I’m curious about the durability of personhood, and so was attracted to this article in Quartz:
Curiously, fourteen was the age at which I lost my father — surely it was one of the more turbulent years in my life. I’m now 71, turning 72 in May. I get that self-reporting isn’t particularly reliable, although the study used self-reporting plus the feedback of a close friend or relative. But here’s my take:
The study, published in the journal Psychology and Aging and highlighted by the British Psychological Society, examined six indicators of personhood: “self-confidence, perseverance, stability of moods, conscientiousness, originality, and desire to learn.” Perhaps surprisingly, the findings indicate that just as our bodies are transformed beyond recognition right down to the cellular level, so are our personalities. We are literally not the same person in our 70’s as we were at 14.
I agree. At 14, my self-confidence was in the ditch, and not just because of my father’s death. Fourteen is very early adolescence, or at least it was in 1959 — kids mature earlier today than we did then. I wasn’t very confident of anything, because the range of situations in which I’d been able to test myself wasn’t very large. I think I ranked pretty highly on perseverance. Mood stability? Nah, especially in the year after my father’s death when I struggled to see the world as other than a dark and unstable place. Conscientiousness? Yes, very. Combination of Catholic guilt and middle child thing. Originality? Not very. Desire to learn? Average.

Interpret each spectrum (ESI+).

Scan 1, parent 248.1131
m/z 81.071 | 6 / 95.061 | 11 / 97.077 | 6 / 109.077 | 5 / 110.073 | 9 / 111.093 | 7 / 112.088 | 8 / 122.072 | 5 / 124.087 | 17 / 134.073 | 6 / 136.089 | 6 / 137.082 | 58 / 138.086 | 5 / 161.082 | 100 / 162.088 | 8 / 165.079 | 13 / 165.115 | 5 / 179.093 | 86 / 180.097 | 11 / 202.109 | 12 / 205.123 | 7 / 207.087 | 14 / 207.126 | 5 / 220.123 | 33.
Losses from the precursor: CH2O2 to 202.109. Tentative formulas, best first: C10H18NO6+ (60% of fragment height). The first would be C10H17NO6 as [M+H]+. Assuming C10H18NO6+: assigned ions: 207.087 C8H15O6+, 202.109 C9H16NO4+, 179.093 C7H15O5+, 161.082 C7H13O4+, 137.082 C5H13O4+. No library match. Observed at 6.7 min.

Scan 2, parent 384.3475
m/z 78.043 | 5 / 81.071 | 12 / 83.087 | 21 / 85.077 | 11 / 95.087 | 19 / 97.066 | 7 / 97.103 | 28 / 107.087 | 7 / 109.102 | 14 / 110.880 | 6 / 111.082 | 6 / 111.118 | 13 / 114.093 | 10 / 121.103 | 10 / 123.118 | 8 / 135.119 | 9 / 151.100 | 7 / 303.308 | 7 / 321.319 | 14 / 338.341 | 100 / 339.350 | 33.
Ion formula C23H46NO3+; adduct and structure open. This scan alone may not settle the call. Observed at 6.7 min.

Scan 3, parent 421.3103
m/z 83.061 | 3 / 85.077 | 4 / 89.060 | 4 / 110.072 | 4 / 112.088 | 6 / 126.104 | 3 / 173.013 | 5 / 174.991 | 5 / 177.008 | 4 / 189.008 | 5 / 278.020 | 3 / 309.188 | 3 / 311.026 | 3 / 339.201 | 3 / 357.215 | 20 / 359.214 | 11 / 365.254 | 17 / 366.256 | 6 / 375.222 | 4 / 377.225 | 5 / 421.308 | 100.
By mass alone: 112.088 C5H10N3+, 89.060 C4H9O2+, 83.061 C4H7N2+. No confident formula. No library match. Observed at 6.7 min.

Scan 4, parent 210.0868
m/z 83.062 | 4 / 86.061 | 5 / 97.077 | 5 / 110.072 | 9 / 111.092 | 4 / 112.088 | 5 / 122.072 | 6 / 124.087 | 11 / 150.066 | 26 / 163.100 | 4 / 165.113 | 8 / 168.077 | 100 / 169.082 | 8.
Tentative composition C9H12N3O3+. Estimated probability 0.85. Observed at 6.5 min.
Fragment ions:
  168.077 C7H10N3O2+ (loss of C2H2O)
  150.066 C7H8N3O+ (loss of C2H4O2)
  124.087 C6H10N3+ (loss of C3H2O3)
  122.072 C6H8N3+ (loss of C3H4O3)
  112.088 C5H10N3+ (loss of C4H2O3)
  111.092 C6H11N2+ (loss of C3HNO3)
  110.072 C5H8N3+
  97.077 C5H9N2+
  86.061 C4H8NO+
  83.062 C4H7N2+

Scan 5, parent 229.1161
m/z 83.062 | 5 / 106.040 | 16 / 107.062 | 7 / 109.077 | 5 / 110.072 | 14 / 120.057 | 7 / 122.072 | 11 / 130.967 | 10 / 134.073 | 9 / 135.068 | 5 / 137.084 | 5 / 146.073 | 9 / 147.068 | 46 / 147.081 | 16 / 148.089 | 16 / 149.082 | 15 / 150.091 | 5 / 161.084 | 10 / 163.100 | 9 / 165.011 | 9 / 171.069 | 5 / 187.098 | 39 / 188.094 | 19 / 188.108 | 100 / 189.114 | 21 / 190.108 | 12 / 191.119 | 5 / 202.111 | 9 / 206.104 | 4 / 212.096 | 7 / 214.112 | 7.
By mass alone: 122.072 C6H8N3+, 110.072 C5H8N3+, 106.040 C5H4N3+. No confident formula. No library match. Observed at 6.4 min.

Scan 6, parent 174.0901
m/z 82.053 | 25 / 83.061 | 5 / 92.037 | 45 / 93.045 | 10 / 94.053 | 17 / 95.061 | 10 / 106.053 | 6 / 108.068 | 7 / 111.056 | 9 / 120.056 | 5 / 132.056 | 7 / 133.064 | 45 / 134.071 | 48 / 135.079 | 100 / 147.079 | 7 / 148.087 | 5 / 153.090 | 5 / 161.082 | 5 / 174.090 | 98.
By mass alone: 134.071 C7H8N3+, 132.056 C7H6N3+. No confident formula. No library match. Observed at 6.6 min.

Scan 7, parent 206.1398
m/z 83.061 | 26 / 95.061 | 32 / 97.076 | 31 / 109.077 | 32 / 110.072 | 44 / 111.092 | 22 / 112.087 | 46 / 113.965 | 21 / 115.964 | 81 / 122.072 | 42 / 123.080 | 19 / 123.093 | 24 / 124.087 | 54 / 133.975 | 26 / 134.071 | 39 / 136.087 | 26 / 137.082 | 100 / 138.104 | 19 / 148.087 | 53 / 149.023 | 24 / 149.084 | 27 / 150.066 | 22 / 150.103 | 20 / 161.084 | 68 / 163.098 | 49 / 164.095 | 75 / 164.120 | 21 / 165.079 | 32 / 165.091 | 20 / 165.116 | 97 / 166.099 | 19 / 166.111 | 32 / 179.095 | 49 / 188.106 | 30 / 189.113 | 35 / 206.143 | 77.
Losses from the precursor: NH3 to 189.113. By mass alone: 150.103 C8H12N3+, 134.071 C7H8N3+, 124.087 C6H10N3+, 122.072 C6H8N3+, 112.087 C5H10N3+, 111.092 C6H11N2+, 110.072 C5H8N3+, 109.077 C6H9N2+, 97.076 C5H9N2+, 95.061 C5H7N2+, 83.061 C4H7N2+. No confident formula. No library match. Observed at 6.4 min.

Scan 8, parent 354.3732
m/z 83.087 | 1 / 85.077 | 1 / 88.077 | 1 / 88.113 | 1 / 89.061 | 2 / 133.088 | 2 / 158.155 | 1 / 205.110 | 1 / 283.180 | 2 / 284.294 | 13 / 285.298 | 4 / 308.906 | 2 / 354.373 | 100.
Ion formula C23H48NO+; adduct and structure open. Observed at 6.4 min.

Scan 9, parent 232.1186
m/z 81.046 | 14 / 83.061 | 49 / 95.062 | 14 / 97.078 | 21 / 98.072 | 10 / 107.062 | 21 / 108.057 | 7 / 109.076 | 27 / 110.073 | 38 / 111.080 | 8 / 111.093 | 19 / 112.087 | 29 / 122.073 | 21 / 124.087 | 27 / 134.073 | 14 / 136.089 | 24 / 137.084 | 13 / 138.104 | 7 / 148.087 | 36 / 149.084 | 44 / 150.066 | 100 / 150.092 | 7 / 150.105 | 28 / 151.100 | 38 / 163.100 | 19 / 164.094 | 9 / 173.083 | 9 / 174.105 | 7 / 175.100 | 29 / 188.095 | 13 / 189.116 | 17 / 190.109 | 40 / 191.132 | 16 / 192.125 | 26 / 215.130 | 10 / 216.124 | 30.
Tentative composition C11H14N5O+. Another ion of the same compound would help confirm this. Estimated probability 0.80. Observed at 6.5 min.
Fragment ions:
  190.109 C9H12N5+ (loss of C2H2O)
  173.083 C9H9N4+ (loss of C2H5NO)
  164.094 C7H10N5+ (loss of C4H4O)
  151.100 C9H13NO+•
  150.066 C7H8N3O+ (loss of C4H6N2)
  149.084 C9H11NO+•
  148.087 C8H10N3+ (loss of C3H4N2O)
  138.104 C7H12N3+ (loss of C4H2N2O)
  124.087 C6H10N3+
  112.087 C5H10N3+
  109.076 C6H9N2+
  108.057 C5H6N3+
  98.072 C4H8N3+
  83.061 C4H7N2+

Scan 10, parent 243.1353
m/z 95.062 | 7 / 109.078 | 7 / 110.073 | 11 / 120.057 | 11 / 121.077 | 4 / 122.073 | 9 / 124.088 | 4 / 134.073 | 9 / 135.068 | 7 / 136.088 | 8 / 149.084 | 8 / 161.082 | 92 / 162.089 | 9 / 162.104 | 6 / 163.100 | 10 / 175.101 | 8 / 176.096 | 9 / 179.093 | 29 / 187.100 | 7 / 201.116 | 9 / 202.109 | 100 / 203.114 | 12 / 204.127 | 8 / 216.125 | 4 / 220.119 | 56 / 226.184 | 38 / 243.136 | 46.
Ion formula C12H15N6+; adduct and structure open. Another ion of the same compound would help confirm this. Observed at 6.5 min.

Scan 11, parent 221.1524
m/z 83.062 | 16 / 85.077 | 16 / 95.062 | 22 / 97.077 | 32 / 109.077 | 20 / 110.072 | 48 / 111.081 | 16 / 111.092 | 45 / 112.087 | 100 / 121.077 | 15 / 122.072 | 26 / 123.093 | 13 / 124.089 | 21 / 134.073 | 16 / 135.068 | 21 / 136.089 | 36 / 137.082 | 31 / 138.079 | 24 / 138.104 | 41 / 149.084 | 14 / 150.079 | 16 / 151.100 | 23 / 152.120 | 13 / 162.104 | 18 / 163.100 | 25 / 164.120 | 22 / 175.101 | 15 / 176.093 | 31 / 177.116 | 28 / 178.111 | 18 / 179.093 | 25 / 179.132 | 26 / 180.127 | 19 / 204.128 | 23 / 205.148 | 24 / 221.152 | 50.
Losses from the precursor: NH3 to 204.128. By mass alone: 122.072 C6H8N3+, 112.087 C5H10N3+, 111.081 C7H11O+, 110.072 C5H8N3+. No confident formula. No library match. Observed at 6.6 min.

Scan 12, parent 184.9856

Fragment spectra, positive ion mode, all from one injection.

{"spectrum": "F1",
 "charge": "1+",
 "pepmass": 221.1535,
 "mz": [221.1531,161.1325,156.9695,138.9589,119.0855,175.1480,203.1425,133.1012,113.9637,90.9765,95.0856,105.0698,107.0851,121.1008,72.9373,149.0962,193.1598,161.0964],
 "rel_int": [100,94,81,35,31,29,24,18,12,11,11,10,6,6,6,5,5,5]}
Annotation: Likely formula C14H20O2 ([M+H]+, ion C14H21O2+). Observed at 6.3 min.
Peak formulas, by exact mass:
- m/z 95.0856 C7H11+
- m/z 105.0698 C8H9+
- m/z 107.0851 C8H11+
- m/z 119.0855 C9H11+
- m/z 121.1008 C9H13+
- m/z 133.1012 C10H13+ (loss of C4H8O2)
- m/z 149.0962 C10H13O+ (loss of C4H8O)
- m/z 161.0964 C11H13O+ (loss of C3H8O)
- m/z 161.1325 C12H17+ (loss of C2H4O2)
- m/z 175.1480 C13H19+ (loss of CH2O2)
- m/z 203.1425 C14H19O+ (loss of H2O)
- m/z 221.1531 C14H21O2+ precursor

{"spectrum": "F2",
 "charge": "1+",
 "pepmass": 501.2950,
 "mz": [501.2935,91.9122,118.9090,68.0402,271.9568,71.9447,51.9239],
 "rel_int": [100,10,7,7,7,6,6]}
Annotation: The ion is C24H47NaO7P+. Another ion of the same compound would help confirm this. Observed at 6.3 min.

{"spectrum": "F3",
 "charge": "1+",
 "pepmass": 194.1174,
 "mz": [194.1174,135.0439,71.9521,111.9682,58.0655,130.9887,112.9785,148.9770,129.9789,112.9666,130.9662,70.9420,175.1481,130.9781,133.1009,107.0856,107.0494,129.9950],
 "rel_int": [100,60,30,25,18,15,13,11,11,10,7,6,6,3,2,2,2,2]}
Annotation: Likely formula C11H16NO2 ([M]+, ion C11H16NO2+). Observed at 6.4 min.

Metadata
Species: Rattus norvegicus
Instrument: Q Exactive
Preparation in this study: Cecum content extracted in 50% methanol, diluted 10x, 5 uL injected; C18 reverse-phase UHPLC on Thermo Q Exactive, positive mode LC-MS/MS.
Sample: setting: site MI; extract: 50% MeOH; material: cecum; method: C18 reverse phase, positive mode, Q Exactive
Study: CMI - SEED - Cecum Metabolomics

And now? I’ve had a lifetime of situations — a good number of them very difficult — in which to explore my own capacity, resilience, and range of responses, and my self-confidence is pretty high. I know that I persevere. My mood is much calmer and more stable than it was as a younger person. I get that most things, given time, pass, and something new emerges. I’ve learned to wait for life to turn the page. Conscientious? Still. Originality? Much more so than when I was younger, because I have more life experience to draw upon and access to a much wider range of possible combinations. Desire to learn? If anything, I’m more passionate about learning because I’m aware of having less time in which to do so.
Take a look at the article, and see what you think about yourself. It’s fun, and affirming in its own way. Looking at life from the vantage point of age isn’t all that bad. I mean, who’d want to be fourteen forever? 🙂